History of Cole County

Welcome to Cole County, the home of our State Capital here in Jefferson City, Missouri. Cole County is in the central part of the state, bounded north by the Missouri River, which separates it from Boone and Callaway counties, east by Osage River, south by Miller, west by Miller and Moniteau counties, and contains 234,466 acres.

As early as 1816, a few families from Kentucky and Tennessee located within the present limits of Cole County. It was organized November 16, 1820, when it was named for the intrepid pioneer, Capt. Stephan Cole. The county seat was located at Marion in 1822, and removed to Jefferson City in 1828. The seat of government of the state was removed from St. Louis to St. Charles in 1821, then to Jefferson City in 1826. The 1st Capitol Building was completed on October 1, 1826, and the Legislature convened in the building on the third Monday in November. At the time of admission of Missouri into the Union, Congress granted four sections of land for the location of the seat of government.

The Constitution fixed the location of the capital upon the Missouri River, within 40 miles of the mouth of the Osage River and was located on the site of the present Governor's Mansion. It served as the Executive, Legislative and Judicial headquarters of the state, and provided living quarters for the Governor on the second floor. At the first session of the Legislature, commissioners were appointed who, after a tedious examination, selected the present site of Jefferson City, Daniel M. Boone, son of the famous pioneer and Major Elias Bancroft laid off into lots under the superintendence of the commissioners in 1822. Boone was paid the sum of $4 for 120 days of work. The first sale of lots took place in May 1823, under the supervision of Major. Josiah Ramsey, Jr., Capt. J. C. Gordon and Adam Hop, Esq., trustees on the part of the state. The average price paid was $32.75. The streets were planned on a scale which, if followed in later years, would have gone far to alleviate any traffic problems. They were described as "not more than 120 feet wide or less than 80 feet."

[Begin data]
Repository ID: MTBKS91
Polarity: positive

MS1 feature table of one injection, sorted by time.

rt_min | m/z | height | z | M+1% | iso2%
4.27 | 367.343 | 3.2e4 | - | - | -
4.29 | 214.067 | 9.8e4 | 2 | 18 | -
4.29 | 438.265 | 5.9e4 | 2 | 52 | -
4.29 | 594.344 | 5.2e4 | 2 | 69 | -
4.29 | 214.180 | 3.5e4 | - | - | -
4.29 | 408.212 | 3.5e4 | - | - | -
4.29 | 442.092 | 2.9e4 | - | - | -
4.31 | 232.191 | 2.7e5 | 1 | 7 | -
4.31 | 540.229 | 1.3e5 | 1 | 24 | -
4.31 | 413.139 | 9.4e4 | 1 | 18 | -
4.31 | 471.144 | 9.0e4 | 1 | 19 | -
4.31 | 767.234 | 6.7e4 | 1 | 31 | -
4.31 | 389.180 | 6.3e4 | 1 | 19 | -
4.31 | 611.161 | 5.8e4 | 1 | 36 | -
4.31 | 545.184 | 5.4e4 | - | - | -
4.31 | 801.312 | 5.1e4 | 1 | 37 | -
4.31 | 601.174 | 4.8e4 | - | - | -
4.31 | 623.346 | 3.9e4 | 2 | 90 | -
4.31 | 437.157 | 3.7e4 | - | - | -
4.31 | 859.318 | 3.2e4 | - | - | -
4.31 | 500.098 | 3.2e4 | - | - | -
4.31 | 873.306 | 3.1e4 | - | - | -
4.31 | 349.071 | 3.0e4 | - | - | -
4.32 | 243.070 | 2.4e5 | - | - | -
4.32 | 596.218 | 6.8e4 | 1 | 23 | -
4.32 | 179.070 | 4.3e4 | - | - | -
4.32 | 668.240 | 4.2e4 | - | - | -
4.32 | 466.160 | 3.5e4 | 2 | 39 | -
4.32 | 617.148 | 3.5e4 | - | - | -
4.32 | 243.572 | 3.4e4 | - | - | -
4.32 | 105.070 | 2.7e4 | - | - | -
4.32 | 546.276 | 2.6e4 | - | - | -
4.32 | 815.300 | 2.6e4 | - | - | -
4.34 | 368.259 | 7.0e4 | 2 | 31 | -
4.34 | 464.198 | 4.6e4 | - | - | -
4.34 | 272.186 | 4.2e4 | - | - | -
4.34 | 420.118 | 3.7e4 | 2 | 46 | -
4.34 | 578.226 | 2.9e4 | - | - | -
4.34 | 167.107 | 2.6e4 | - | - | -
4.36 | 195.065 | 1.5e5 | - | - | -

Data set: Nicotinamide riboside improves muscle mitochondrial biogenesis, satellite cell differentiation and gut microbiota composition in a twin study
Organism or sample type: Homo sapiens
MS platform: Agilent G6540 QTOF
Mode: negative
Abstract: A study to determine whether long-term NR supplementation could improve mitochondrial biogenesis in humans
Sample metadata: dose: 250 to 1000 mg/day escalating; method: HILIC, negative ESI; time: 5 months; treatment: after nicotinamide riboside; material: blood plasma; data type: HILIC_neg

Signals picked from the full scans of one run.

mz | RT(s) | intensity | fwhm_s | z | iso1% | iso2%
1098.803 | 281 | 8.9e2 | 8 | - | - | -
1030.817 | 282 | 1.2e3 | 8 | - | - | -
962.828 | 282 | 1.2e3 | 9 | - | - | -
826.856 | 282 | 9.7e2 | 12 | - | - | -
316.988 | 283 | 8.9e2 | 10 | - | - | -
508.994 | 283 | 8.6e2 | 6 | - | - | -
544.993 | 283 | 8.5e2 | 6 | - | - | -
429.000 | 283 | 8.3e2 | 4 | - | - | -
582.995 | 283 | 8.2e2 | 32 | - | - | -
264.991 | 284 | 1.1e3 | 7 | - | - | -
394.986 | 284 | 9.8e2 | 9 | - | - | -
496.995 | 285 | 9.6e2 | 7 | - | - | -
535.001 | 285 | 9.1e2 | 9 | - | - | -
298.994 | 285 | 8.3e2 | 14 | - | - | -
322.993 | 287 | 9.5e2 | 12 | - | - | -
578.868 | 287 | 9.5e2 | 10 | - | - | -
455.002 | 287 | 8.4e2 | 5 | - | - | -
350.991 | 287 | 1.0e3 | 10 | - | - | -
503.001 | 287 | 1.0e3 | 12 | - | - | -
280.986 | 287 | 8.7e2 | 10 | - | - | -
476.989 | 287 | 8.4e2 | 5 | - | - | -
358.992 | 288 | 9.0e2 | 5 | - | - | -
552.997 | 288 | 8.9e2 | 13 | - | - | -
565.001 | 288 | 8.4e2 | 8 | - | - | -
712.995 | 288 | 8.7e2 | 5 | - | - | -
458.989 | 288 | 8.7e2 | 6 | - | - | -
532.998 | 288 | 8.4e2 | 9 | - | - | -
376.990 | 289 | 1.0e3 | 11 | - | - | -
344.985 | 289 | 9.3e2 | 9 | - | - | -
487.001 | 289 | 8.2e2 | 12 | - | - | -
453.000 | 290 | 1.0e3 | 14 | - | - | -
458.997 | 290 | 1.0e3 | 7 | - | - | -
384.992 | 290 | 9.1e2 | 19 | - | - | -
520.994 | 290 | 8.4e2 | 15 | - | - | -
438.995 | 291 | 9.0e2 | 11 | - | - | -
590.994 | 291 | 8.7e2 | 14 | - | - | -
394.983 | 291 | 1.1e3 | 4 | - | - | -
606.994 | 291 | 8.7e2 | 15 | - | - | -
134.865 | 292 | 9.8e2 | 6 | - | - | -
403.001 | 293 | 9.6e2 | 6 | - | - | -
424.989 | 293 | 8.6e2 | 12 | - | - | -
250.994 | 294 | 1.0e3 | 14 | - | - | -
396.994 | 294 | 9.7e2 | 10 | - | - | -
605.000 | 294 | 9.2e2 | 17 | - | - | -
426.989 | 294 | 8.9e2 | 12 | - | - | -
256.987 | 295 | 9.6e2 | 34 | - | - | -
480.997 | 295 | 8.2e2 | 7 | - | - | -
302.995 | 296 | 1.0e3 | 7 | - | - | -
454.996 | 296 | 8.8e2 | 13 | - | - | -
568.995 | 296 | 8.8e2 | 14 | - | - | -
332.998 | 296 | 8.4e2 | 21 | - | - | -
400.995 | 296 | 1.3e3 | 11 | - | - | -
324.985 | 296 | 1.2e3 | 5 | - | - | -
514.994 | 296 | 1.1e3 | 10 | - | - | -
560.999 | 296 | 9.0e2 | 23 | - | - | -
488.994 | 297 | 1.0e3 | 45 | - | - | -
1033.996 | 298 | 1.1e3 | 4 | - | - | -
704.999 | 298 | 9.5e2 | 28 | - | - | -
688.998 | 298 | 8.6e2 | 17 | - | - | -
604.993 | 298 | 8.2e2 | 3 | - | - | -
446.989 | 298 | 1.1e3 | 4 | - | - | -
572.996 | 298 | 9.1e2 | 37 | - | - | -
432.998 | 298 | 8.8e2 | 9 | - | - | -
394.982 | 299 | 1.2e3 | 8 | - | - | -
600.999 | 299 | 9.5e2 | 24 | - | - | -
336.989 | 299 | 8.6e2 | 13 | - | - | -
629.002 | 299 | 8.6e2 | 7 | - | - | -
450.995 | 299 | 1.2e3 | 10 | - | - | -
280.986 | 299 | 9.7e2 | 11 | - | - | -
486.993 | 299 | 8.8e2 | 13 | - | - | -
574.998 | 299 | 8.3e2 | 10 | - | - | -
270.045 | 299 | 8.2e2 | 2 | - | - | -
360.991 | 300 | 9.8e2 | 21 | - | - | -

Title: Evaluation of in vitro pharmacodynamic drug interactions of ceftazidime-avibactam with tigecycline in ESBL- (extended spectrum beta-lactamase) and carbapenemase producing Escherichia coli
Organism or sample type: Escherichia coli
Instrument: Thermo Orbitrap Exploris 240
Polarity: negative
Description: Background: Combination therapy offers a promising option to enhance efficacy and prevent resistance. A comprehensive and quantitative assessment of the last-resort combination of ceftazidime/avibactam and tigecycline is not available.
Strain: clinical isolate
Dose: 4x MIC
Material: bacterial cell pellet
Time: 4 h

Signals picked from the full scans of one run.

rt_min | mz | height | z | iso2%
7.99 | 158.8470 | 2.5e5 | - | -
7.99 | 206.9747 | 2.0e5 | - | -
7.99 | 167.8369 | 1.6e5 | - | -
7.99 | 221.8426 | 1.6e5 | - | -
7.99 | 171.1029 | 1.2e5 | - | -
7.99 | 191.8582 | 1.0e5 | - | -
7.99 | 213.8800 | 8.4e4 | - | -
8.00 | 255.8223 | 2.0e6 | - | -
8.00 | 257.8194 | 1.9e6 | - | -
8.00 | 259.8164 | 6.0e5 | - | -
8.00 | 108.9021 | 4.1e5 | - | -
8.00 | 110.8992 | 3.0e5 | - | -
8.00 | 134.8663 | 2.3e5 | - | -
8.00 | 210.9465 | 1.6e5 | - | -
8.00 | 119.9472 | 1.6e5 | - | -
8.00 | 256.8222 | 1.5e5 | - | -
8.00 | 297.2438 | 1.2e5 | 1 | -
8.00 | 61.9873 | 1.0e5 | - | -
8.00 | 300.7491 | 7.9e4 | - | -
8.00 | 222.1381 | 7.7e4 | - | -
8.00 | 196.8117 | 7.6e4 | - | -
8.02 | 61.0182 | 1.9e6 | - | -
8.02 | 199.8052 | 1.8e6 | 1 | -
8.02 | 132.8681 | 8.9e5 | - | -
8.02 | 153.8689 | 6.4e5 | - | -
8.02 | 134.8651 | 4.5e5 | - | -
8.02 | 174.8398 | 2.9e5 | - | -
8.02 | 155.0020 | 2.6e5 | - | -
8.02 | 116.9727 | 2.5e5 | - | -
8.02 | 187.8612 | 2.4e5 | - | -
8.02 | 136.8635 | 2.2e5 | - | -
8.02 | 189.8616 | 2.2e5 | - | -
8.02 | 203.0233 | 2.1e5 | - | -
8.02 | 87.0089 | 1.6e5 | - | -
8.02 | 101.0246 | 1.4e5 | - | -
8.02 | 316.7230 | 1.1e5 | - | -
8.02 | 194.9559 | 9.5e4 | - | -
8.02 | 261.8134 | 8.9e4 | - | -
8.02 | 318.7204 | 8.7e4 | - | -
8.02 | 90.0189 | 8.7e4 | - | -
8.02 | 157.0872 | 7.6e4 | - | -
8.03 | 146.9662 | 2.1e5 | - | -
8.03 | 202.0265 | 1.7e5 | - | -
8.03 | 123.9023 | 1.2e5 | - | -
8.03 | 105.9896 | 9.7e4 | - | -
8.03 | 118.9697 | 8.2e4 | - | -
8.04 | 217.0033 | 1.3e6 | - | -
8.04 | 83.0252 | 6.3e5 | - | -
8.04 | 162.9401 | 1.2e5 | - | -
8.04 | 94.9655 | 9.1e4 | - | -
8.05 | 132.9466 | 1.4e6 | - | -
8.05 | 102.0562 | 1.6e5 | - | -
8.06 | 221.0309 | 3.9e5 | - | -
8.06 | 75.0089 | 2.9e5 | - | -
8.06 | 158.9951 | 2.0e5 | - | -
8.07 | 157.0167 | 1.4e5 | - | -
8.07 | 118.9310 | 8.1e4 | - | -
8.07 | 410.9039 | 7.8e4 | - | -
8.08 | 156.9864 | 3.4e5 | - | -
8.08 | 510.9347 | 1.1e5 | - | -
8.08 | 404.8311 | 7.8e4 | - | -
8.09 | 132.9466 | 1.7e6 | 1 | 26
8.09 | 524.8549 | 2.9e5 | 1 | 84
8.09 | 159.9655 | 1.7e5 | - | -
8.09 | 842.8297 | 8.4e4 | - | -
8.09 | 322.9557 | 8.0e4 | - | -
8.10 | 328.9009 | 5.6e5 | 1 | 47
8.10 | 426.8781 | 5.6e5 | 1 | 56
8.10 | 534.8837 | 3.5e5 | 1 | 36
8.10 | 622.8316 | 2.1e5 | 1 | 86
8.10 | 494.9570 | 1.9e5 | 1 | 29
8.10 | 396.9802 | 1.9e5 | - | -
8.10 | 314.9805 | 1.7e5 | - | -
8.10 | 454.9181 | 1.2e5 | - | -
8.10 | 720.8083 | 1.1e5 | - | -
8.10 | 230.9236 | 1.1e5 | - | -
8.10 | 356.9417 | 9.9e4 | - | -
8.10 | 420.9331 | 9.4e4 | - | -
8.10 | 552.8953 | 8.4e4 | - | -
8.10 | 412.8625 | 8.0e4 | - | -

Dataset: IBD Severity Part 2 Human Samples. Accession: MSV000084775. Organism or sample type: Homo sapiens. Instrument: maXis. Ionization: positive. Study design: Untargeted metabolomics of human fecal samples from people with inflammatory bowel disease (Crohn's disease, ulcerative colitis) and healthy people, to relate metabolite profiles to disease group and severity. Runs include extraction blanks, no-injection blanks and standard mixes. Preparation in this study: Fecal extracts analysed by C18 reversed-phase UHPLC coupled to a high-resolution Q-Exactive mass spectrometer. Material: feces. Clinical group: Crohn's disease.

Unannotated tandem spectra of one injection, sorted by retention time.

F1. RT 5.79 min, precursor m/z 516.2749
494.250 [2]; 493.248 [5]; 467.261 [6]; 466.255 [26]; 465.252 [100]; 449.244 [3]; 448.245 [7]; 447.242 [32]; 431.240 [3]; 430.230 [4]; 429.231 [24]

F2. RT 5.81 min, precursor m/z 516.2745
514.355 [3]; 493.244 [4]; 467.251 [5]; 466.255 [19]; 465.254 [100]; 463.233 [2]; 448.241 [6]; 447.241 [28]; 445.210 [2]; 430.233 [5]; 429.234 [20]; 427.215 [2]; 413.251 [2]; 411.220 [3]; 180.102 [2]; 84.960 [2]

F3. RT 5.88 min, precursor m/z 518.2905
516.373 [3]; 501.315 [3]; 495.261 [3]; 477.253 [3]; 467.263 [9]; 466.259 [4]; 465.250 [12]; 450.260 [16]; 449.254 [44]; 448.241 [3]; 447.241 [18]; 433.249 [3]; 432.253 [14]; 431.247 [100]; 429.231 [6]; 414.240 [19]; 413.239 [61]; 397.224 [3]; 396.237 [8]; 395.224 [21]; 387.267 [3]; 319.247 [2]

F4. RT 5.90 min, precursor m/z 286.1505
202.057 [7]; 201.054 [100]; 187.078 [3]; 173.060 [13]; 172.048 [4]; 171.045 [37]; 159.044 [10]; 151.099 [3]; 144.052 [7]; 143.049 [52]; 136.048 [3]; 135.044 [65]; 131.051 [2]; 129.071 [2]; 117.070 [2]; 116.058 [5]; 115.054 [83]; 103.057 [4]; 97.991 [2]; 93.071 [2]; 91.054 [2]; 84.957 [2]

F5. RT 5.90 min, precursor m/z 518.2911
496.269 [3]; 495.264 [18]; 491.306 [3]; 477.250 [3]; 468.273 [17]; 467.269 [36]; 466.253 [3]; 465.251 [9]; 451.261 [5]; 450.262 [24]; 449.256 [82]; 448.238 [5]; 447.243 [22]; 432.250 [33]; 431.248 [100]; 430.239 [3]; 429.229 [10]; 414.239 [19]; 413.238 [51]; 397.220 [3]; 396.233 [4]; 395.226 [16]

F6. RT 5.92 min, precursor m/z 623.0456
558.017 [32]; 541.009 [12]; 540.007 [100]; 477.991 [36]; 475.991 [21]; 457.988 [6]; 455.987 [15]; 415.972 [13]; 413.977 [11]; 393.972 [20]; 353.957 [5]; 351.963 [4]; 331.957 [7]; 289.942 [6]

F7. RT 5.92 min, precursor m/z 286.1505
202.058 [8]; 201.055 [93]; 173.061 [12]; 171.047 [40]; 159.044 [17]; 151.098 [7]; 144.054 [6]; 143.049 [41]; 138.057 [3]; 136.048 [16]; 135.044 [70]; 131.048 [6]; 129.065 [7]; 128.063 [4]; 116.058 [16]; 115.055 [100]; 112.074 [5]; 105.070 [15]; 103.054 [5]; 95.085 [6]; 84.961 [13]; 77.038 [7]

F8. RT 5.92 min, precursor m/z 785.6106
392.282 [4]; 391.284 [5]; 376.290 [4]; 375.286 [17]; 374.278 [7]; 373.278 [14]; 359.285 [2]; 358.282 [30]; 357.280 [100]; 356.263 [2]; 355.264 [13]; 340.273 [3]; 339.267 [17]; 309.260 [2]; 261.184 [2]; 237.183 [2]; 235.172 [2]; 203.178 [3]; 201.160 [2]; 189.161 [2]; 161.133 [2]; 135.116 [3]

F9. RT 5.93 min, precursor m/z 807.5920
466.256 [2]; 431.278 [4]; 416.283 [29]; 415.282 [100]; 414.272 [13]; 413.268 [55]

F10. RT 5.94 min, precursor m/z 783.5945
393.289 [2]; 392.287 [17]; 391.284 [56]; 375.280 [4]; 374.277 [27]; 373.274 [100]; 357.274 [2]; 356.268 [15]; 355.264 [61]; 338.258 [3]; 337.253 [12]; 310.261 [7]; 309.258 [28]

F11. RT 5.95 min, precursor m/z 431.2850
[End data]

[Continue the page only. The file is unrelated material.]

The 2nd State Capitol was commenced in 1838, and occupied by the Legislature of 1840-41, and cost about $350,000. The stone for the building was taken from the bluffs nearby, along the line of the Pacific Railroad, in front of the city, The limestone for the pillars was from Callaway County. Mr. S. Hills, the architect, here planned one of the best buildings in the west, whether as regards its substantial character, architectural beauty or interior arrangement of the legislative halls and the several State offices. The general surface of the country is high and undulating and covered with a heavy growth of oak, hickory, elm, walnut, ash, sugar maple, buckeye, cottonwood, etc. The bottom lands are rich in soil and heavily timbered; they are also almost entirely free from riparian loss or acquisition. The upland soil is light and warm, with yellow and red clay for a basis, and peculiarly adapted to the production of small grain and fruits of superior quality. The lowlands in the valleys and the margins of the streams will sustain a rank growth of nearly everything native to the temperate zone.

The first courthouse was built for a cost of $24,000. That building was torn down and in 1896 the Courthouse was dedicated, costing $60,000. The Courthouse caught fire gutting the building. In 1918 the Courthouse was rebuilt at a cost of $48,000.